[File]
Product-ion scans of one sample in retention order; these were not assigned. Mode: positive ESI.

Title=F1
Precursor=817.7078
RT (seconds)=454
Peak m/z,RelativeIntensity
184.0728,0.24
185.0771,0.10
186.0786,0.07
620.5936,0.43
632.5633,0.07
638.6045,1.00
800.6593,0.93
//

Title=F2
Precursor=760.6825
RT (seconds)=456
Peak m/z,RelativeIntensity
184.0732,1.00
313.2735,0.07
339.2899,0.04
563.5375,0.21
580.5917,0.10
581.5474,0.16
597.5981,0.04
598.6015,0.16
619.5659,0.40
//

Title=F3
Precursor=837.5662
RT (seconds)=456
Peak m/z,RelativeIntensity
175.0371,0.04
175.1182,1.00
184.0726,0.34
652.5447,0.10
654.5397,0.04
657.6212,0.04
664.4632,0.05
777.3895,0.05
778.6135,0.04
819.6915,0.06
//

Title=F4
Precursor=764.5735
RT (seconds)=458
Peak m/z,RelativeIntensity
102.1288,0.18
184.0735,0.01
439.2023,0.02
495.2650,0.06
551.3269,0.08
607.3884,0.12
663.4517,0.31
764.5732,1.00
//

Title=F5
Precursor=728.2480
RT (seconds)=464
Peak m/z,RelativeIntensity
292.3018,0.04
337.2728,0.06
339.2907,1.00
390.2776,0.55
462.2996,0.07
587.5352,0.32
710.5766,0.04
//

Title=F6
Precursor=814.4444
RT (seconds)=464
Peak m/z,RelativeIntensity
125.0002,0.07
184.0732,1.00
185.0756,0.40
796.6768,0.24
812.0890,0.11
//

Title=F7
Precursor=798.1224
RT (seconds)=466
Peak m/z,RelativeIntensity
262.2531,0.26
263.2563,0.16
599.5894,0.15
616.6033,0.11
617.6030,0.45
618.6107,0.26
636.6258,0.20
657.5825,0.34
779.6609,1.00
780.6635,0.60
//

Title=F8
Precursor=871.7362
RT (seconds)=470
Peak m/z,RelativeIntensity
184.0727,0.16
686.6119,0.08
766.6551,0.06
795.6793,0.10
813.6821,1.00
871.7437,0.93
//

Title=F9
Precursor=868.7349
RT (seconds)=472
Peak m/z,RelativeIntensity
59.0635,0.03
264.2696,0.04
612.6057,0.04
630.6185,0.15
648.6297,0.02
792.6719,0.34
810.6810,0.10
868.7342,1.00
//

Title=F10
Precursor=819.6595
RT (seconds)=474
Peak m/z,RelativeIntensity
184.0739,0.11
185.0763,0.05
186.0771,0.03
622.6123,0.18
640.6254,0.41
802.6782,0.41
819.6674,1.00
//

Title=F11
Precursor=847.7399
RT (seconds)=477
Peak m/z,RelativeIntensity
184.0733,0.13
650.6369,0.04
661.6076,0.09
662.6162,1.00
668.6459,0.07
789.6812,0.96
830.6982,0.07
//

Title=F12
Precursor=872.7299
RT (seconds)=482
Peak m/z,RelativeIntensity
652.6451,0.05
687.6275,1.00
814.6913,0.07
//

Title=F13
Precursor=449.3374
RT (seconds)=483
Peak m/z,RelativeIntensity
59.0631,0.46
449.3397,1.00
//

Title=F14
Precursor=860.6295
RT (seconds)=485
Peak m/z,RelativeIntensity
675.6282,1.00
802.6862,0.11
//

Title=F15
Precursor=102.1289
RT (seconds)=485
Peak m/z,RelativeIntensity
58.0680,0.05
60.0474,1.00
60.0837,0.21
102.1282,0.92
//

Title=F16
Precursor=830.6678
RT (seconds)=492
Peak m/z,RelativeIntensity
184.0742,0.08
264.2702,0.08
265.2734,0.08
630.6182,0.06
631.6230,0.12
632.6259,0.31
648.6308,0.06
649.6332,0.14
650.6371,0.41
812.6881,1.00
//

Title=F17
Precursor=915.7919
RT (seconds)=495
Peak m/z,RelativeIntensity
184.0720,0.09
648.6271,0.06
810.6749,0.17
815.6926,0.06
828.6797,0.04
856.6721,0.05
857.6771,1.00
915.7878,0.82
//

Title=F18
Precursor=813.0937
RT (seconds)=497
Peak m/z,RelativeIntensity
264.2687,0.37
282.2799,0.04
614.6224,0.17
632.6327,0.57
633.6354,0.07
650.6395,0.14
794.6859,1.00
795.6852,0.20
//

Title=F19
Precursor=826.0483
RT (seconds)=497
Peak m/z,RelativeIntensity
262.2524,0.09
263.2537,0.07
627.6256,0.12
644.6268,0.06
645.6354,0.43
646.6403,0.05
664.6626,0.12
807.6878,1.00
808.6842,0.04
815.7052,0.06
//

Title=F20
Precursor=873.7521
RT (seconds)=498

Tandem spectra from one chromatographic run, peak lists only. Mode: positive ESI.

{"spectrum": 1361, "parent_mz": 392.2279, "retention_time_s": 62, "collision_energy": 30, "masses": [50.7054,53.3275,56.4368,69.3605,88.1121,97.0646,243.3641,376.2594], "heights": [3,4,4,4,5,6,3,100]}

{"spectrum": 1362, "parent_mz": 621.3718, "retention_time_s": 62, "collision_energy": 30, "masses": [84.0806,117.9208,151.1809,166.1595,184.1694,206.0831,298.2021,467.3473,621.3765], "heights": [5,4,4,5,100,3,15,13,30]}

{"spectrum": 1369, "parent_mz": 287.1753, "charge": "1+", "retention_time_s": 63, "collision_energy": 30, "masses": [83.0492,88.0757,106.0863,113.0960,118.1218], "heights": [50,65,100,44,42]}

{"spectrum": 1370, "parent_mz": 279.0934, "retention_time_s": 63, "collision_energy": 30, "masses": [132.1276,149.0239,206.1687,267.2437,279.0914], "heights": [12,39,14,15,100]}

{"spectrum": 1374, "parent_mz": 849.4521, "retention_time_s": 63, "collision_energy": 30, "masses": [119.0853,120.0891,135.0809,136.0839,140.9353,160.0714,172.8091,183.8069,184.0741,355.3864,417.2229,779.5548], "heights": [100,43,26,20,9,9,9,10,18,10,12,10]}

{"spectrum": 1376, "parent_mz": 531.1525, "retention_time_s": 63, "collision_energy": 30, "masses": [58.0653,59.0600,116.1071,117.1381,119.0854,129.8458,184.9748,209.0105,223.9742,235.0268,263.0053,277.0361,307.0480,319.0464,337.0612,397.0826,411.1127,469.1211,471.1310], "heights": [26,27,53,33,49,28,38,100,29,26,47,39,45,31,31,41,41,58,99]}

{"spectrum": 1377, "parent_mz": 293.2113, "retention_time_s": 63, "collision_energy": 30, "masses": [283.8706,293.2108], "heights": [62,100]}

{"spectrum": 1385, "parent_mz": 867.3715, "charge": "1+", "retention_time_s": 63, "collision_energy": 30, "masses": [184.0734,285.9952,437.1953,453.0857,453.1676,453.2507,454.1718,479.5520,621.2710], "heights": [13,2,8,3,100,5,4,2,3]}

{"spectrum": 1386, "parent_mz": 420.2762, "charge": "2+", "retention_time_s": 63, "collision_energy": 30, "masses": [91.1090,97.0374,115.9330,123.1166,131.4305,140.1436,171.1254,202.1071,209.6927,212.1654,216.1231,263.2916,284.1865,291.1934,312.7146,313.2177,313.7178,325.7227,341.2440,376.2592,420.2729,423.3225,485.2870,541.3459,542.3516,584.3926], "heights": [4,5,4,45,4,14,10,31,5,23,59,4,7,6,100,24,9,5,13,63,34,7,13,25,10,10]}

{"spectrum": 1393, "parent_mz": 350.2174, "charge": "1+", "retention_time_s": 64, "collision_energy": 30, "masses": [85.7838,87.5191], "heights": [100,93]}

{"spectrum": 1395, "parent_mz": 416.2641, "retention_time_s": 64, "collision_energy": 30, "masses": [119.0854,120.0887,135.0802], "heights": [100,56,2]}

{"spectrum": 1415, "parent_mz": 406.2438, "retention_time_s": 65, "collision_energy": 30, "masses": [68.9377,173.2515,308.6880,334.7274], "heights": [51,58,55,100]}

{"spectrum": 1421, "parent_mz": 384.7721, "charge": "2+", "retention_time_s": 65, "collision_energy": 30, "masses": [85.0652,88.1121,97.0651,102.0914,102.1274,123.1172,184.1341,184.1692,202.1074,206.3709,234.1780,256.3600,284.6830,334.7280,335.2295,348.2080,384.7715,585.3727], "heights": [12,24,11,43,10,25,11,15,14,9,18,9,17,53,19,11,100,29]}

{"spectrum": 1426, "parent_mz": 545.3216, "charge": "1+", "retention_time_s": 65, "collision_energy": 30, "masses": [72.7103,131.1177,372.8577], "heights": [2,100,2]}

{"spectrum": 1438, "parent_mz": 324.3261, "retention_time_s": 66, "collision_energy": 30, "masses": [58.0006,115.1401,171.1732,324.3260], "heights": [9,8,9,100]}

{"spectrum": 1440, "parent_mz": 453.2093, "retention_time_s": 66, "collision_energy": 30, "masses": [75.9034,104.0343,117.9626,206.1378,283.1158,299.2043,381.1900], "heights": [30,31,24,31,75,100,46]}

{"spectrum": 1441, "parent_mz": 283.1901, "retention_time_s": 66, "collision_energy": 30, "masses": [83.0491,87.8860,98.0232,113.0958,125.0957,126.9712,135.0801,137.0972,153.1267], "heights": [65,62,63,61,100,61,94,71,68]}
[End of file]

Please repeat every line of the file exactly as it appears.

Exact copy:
Product-ion scans of one sample in retention order; these were not assigned. Mode: positive ESI.

Title=F1
Precursor=817.7078
RT (seconds)=454
Peak m/z,RelativeIntensity
184.0728,0.24
185.0771,0.10
186.0786,0.07
620.5936,0.43
632.5633,0.07
638.6045,1.00
800.6593,0.93
//

Title=F2
Precursor=760.6825
RT (seconds)=456
Peak m/z,RelativeIntensity
184.0732,1.00
313.2735,0.07
339.2899,0.04
563.5375,0.21
580.5917,0.10
581.5474,0.16
597.5981,0.04
598.6015,0.16
619.5659,0.40
//

Title=F3
Precursor=837.5662
RT (seconds)=456
Peak m/z,RelativeIntensity
175.0371,0.04
175.1182,1.00
184.0726,0.34
652.5447,0.10
654.5397,0.04
657.6212,0.04
664.4632,0.05
777.3895,0.05
778.6135,0.04
819.6915,0.06
//

Title=F4
Precursor=764.5735
RT (seconds)=458
Peak m/z,RelativeIntensity
102.1288,0.18
184.0735,0.01
439.2023,0.02
495.2650,0.06
551.3269,0.08
607.3884,0.12
663.4517,0.31
764.5732,1.00
//

Title=F5
Precursor=728.2480
RT (seconds)=464
Peak m/z,RelativeIntensity
292.3018,0.04
337.2728,0.06
339.2907,1.00
390.2776,0.55
462.2996,0.07
587.5352,0.32
710.5766,0.04
//

Title=F6
Precursor=814.4444
RT (seconds)=464
Peak m/z,RelativeIntensity
125.0002,0.07
184.0732,1.00
185.0756,0.40
796.6768,0.24
812.0890,0.11
//

Title=F7
Precursor=798.1224
RT (seconds)=466
Peak m/z,RelativeIntensity
262.2531,0.26
263.2563,0.16
599.5894,0.15
616.6033,0.11
617.6030,0.45
618.6107,0.26
636.6258,0.20
657.5825,0.34
779.6609,1.00
780.6635,0.60
//

Title=F8
Precursor=871.7362
RT (seconds)=470
Peak m/z,RelativeIntensity
184.0727,0.16
686.6119,0.08
766.6551,0.06
795.6793,0.10
813.6821,1.00
871.7437,0.93
//

Title=F9
Precursor=868.7349
RT (seconds)=472
Peak m/z,RelativeIntensity
59.0635,0.03
264.2696,0.04
612.6057,0.04
630.6185,0.15
648.6297,0.02
792.6719,0.34
810.6810,0.10
868.7342,1.00
//

Title=F10
Precursor=819.6595
RT (seconds)=474
Peak m/z,RelativeIntensity
184.0739,0.11
185.0763,0.05
186.0771,0.03
622.6123,0.18
640.6254,0.41
802.6782,0.41
819.6674,1.00
//

Title=F11
Precursor=847.7399
RT (seconds)=477
Peak m/z,RelativeIntensity
184.0733,0.13
650.6369,0.04
661.6076,0.09
662.6162,1.00
668.6459,0.07
789.6812,0.96
830.6982,0.07
//

Title=F12
Precursor=872.7299
RT (seconds)=482
Peak m/z,RelativeIntensity
652.6451,0.05
687.6275,1.00
814.6913,0.07
//

Title=F13
Precursor=449.3374
RT (seconds)=483
Peak m/z,RelativeIntensity
59.0631,0.46
449.3397,1.00
//

Title=F14
Precursor=860.6295
RT (seconds)=485
Peak m/z,RelativeIntensity
675.6282,1.00
802.6862,0.11
//

Title=F15
Precursor=102.1289
RT (seconds)=485
Peak m/z,RelativeIntensity
58.0680,0.05
60.0474,1.00
60.0837,0.21
102.1282,0.92
//

Title=F16
Precursor=830.6678
RT (seconds)=492
Peak m/z,RelativeIntensity
184.0742,0.08
264.2702,0.08
265.2734,0.08
630.6182,0.06
631.6230,0.12
632.6259,0.31
648.6308,0.06
649.6332,0.14
650.6371,0.41
812.6881,1.00
//

Title=F17
Precursor=915.7919
RT (seconds)=495
Peak m/z,RelativeIntensity
184.0720,0.09
648.6271,0.06
810.6749,0.17
815.6926,0.06
828.6797,0.04
856.6721,0.05
857.6771,1.00
915.7878,0.82
//

Title=F18
Precursor=813.0937
RT (seconds)=497
Peak m/z,RelativeIntensity
264.2687,0.37
282.2799,0.04
614.6224,0.17
632.6327,0.57
633.6354,0.07
650.6395,0.14
794.6859,1.00
795.6852,0.20
//

Title=F19
Precursor=826.0483
RT (seconds)=497
Peak m/z,RelativeIntensity
262.2524,0.09
263.2537,0.07
627.6256,0.12
644.6268,0.06
645.6354,0.43
646.6403,0.05
664.6626,0.12
807.6878,1.00
808.6842,0.04
815.7052,0.06
//

Title=F20
Precursor=873.7521
RT (seconds)=498

Tandem spectra from one chromatographic run, peak lists only. Mode: positive ESI.

{"spectrum": 1361, "parent_mz": 392.2279, "retention_time_s": 62, "collision_energy": 30, "masses": [50.7054,53.3275,56.4368,69.3605,88.1121,97.0646,243.3641,376.2594], "heights": [3,4,4,4,5,6,3,100]}

{"spectrum": 1362, "parent_mz": 621.3718, "retention_time_s": 62, "collision_energy": 30, "masses": [84.0806,117.9208,151.1809,166.1595,184.1694,206.0831,298.2021,467.3473,621.3765], "heights": [5,4,4,5,100,3,15,13,30]}

{"spectrum": 1369, "parent_mz": 287.1753, "charge": "1+", "retention_time_s": 63, "collision_energy": 30, "masses": [83.0492,88.0757,106.0863,113.0960,118.1218], "heights": [50,65,100,44,42]}

{"spectrum": 1370, "parent_mz": 279.0934, "retention_time_s": 63, "collision_energy": 30, "masses": [132.1276,149.0239,206.1687,267.2437,279.0914], "heights": [12,39,14,15,100]}

{"spectrum": 1374, "parent_mz": 849.4521, "retention_time_s": 63, "collision_energy": 30, "masses": [119.0853,120.0891,135.0809,136.0839,140.9353,160.0714,172.8091,183.8069,184.0741,355.3864,417.2229,779.5548], "heights": [100,43,26,20,9,9,9,10,18,10,12,10]}

{"spectrum": 1376, "parent_mz": 531.1525, "retention_time_s": 63, "collision_energy": 30, "masses": [58.0653,59.0600,116.1071,117.1381,119.0854,129.8458,184.9748,209.0105,223.9742,235.0268,263.0053,277.0361,307.0480,319.0464,337.0612,397.0826,411.1127,469.1211,471.1310], "heights": [26,27,53,33,49,28,38,100,29,26,47,39,45,31,31,41,41,58,99]}

{"spectrum": 1377, "parent_mz": 293.2113, "retention_time_s": 63, "collision_energy": 30, "masses": [283.8706,293.2108], "heights": [62,100]}

{"spectrum": 1385, "parent_mz": 867.3715, "charge": "1+", "retention_time_s": 63, "collision_energy": 30, "masses": [184.0734,285.9952,437.1953,453.0857,453.1676,453.2507,454.1718,479.5520,621.2710], "heights": [13,2,8,3,100,5,4,2,3]}

{"spectrum": 1386, "parent_mz": 420.2762, "charge": "2+", "retention_time_s": 63, "collision_energy": 30, "masses": [91.1090,97.0374,115.9330,123.1166,131.4305,140.1436,171.1254,202.1071,209.6927,212.1654,216.1231,263.2916,284.1865,291.1934,312.7146,313.2177,313.7178,325.7227,341.2440,376.2592,420.2729,423.3225,485.2870,541.3459,542.3516,584.3926], "heights": [4,5,4,45,4,14,10,31,5,23,59,4,7,6,100,24,9,5,13,63,34,7,13,25,10,10]}

{"spectrum": 1393, "parent_mz": 350.2174, "charge": "1+", "retention_time_s": 64, "collision_energy": 30, "masses": [85.7838,87.5191], "heights": [100,93]}

{"spectrum": 1395, "parent_mz": 416.2641, "retention_time_s": 64, "collision_energy": 30, "masses": [119.0854,120.0887,135.0802], "heights": [100,56,2]}

{"spectrum": 1415, "parent_mz": 406.2438, "retention_time_s": 65, "collision_energy": 30, "masses": [68.9377,173.2515,308.6880,334.7274], "heights": [51,58,55,100]}

{"spectrum": 1421, "parent_mz": 384.7721, "charge": "2+", "retention_time_s": 65, "collision_energy": 30, "masses": [85.0652,88.1121,97.0651,102.0914,102.1274,123.1172,184.1341,184.1692,202.1074,206.3709,234.1780,256.3600,284.6830,334.7280,335.2295,348.2080,384.7715,585.3727], "heights": [12,24,11,43,10,25,11,15,14,9,18,9,17,53,19,11,100,29]}

{"spectrum": 1426, "parent_mz": 545.3216, "charge": "1+", "retention_time_s": 65, "collision_energy": 30, "masses": [72.7103,131.1177,372.8577], "heights": [2,100,2]}

{"spectrum": 1438, "parent_mz": 324.3261, "retention_time_s": 66, "collision_energy": 30, "masses": [58.0006,115.1401,171.1732,324.3260], "heights": [9,8,9,100]}

{"spectrum": 1440, "parent_mz": 453.2093, "retention_time_s": 66, "collision_energy": 30, "masses": [75.9034,104.0343,117.9626,206.1378,283.1158,299.2043,381.1900], "heights": [30,31,24,31,75,100,46]}

{"spectrum": 1441, "parent_mz": 283.1901, "retention_time_s": 66, "collision_energy": 30, "masses": [83.0491,87.8860,98.0232,113.0958,125.0957,126.9712,135.0801,137.0972,153.1267], "heights": [65,62,63,61,100,61,94,71,68]}